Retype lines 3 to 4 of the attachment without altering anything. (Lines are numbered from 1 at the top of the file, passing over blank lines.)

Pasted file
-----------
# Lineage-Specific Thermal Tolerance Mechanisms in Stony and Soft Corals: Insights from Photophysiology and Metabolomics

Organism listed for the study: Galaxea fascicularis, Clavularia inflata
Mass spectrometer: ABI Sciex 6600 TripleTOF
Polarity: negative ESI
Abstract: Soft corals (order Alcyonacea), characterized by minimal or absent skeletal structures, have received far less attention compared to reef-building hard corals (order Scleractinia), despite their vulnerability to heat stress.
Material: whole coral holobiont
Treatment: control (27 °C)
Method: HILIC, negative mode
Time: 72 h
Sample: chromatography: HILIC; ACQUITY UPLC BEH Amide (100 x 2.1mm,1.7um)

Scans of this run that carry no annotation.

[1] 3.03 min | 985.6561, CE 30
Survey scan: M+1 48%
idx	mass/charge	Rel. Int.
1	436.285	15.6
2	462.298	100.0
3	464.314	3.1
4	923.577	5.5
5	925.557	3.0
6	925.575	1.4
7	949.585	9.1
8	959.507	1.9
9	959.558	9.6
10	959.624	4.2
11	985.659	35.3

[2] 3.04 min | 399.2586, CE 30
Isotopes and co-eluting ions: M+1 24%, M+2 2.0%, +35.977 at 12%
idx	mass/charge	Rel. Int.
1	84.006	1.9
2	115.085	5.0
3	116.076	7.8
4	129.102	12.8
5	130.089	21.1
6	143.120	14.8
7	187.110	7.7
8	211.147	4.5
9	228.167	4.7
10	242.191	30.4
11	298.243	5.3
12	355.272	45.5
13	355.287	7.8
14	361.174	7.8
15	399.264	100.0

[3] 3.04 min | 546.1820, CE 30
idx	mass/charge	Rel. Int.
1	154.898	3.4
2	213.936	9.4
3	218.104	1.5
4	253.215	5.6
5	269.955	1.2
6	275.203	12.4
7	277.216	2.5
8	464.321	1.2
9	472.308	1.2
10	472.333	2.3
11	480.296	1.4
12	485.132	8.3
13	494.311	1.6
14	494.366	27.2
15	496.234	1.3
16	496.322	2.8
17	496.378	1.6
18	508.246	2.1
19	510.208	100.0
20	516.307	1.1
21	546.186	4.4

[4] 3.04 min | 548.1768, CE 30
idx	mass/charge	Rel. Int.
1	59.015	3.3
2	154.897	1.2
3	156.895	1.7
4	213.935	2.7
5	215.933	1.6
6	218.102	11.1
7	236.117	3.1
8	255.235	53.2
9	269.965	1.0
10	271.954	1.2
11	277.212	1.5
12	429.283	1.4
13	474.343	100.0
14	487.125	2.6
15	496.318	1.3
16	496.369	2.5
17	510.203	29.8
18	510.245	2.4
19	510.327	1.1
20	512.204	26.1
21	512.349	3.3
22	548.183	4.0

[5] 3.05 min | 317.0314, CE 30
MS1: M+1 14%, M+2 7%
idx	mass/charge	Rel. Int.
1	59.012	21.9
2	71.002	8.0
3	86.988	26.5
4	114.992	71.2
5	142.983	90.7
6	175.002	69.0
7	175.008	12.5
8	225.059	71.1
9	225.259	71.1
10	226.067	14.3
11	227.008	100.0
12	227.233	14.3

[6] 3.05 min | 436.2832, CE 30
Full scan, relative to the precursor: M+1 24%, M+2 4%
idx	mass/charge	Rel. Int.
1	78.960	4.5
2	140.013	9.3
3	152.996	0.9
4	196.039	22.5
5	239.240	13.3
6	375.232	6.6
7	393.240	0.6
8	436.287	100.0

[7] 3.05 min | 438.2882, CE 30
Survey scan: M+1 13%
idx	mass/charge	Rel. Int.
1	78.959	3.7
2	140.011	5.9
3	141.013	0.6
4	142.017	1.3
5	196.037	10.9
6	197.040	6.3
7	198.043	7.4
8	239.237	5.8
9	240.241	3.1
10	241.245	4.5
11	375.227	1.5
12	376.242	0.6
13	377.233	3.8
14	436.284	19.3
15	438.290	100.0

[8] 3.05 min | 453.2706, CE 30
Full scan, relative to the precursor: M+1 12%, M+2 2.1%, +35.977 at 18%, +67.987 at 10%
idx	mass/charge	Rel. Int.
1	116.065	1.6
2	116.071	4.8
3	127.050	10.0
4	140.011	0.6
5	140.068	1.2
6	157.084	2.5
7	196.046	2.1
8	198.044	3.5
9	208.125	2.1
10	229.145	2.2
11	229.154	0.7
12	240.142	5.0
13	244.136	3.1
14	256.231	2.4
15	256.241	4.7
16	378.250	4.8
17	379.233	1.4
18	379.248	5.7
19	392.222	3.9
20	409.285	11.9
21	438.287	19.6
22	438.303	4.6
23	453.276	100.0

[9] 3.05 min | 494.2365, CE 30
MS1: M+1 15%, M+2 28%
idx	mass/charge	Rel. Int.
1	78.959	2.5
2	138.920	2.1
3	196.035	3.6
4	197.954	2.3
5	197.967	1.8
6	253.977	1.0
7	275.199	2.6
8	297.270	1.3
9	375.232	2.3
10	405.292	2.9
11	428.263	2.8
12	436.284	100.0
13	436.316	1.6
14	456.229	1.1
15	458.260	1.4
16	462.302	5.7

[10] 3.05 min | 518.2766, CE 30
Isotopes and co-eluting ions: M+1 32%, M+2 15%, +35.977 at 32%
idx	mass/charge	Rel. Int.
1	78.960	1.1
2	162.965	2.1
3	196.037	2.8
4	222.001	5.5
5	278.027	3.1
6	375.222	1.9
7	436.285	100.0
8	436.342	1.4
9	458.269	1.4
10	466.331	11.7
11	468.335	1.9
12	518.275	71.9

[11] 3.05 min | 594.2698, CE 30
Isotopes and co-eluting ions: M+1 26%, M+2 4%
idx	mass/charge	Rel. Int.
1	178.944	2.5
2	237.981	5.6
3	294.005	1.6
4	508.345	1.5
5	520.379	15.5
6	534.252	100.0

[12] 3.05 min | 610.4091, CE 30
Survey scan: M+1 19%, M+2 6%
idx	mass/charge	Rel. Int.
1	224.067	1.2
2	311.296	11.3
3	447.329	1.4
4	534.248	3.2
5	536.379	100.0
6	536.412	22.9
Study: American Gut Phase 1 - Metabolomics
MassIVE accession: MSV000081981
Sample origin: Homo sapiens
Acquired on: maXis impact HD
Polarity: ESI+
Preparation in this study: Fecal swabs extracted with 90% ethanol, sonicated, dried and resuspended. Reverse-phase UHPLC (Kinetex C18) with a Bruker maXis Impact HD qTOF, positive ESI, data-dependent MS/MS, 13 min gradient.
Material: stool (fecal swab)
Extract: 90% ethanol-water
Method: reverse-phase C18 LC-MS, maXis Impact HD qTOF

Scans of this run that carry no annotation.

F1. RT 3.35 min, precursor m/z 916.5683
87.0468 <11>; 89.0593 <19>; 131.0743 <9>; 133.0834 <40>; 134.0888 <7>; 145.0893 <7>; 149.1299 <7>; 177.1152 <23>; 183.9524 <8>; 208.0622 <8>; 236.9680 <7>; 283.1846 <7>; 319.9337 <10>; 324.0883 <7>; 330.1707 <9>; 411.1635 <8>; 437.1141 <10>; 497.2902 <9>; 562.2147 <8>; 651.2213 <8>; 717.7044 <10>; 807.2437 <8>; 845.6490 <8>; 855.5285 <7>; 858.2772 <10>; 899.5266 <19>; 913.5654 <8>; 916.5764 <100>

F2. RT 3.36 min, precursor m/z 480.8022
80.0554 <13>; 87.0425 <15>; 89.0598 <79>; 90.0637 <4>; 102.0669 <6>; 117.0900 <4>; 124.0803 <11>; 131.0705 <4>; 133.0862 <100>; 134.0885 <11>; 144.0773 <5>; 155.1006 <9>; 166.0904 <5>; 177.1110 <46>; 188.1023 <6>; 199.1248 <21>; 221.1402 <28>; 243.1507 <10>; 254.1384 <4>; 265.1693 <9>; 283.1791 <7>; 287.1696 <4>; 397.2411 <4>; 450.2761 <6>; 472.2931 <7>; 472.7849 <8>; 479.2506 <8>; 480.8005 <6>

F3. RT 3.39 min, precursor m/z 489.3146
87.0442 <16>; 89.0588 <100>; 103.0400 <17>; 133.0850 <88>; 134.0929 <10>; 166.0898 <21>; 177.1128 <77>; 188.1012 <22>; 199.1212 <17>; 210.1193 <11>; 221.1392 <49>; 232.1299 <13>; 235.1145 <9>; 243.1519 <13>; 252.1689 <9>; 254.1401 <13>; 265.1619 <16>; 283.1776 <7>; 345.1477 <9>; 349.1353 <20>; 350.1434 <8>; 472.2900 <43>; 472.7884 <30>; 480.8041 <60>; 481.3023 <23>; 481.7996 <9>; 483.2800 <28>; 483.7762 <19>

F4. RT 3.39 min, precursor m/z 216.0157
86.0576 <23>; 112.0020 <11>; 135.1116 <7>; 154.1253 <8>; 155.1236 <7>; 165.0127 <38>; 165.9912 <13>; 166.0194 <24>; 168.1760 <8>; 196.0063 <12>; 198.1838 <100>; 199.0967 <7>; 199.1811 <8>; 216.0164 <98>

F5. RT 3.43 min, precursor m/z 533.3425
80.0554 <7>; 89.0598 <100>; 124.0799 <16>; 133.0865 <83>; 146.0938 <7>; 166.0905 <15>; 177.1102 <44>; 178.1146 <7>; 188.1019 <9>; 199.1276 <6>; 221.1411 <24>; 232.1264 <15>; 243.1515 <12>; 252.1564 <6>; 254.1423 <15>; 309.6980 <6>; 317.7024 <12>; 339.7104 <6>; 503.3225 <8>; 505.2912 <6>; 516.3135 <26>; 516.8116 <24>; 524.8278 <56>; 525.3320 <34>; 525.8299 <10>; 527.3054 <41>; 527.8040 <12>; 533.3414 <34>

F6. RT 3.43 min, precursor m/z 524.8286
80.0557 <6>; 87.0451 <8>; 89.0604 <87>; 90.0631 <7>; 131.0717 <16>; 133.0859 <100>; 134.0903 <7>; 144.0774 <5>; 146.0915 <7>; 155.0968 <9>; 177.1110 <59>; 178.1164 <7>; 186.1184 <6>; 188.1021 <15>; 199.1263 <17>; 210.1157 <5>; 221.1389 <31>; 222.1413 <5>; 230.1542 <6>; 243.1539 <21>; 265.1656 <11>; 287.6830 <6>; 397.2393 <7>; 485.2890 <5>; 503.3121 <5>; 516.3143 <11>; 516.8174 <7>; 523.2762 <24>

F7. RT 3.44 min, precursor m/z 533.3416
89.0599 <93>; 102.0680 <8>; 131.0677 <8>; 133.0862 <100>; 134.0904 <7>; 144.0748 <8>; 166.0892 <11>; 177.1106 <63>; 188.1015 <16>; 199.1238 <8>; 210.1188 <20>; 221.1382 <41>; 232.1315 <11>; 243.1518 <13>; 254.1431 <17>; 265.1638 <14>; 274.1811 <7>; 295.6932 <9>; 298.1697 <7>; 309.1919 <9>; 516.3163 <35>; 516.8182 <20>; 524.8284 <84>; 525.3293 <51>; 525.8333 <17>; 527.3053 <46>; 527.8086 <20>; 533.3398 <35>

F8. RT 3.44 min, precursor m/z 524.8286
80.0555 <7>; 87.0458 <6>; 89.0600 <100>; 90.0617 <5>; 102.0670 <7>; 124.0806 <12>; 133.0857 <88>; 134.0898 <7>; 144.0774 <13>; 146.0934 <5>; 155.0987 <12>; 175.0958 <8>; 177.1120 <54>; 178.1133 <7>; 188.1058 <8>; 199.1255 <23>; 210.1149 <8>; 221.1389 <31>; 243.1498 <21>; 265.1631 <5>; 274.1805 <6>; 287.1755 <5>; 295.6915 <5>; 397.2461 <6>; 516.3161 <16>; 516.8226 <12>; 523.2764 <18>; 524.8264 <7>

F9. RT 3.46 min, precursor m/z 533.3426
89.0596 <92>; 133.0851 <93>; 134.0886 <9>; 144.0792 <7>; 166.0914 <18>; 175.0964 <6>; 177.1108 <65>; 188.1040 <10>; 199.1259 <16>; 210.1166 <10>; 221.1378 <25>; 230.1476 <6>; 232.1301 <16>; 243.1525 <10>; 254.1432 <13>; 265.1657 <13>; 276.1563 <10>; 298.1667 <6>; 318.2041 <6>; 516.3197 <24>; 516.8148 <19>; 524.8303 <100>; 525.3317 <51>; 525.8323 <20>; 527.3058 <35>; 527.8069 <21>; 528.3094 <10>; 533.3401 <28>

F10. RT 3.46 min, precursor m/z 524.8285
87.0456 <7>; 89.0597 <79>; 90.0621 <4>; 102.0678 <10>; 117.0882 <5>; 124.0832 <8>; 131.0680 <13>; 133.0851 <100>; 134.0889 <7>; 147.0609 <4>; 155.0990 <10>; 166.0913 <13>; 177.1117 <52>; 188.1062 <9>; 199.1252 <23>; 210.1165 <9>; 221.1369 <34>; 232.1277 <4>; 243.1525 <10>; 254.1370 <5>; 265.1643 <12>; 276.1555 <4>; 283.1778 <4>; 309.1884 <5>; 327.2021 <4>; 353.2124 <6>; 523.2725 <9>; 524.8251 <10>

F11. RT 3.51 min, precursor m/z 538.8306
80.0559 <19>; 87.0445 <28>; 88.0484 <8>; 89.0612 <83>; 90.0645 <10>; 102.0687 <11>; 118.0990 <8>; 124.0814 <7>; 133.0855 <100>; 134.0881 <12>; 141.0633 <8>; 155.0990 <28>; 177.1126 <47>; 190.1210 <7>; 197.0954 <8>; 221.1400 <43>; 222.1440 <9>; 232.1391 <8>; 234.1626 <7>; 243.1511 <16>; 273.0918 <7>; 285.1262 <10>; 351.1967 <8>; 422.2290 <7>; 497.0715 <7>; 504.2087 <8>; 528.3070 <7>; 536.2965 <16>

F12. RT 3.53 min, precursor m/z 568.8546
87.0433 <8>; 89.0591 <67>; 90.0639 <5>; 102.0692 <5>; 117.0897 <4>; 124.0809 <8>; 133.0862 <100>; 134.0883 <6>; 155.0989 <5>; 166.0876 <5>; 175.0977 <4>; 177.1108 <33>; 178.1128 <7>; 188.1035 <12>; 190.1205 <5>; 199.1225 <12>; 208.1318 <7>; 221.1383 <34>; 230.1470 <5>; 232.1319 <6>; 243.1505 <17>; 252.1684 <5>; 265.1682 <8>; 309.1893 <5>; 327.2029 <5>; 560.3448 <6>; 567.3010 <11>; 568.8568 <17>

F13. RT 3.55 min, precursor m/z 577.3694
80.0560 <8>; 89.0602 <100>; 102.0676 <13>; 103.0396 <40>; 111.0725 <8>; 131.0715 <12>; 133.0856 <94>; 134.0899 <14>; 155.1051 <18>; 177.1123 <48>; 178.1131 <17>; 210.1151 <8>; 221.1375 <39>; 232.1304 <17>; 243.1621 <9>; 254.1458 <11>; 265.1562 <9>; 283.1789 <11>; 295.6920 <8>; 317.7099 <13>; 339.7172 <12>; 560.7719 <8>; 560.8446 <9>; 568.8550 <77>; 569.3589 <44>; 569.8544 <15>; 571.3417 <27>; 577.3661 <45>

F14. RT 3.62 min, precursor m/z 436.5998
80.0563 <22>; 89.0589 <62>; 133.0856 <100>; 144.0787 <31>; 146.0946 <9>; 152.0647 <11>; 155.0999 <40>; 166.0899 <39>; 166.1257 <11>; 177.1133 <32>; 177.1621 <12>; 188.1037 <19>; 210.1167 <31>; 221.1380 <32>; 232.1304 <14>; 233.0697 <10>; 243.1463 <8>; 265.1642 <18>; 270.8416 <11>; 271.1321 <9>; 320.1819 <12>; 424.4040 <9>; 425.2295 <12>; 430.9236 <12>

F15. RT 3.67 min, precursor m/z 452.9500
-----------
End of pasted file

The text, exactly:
Mass spectrometer: ABI Sciex 6600 TripleTOF
Polarity: negative ESI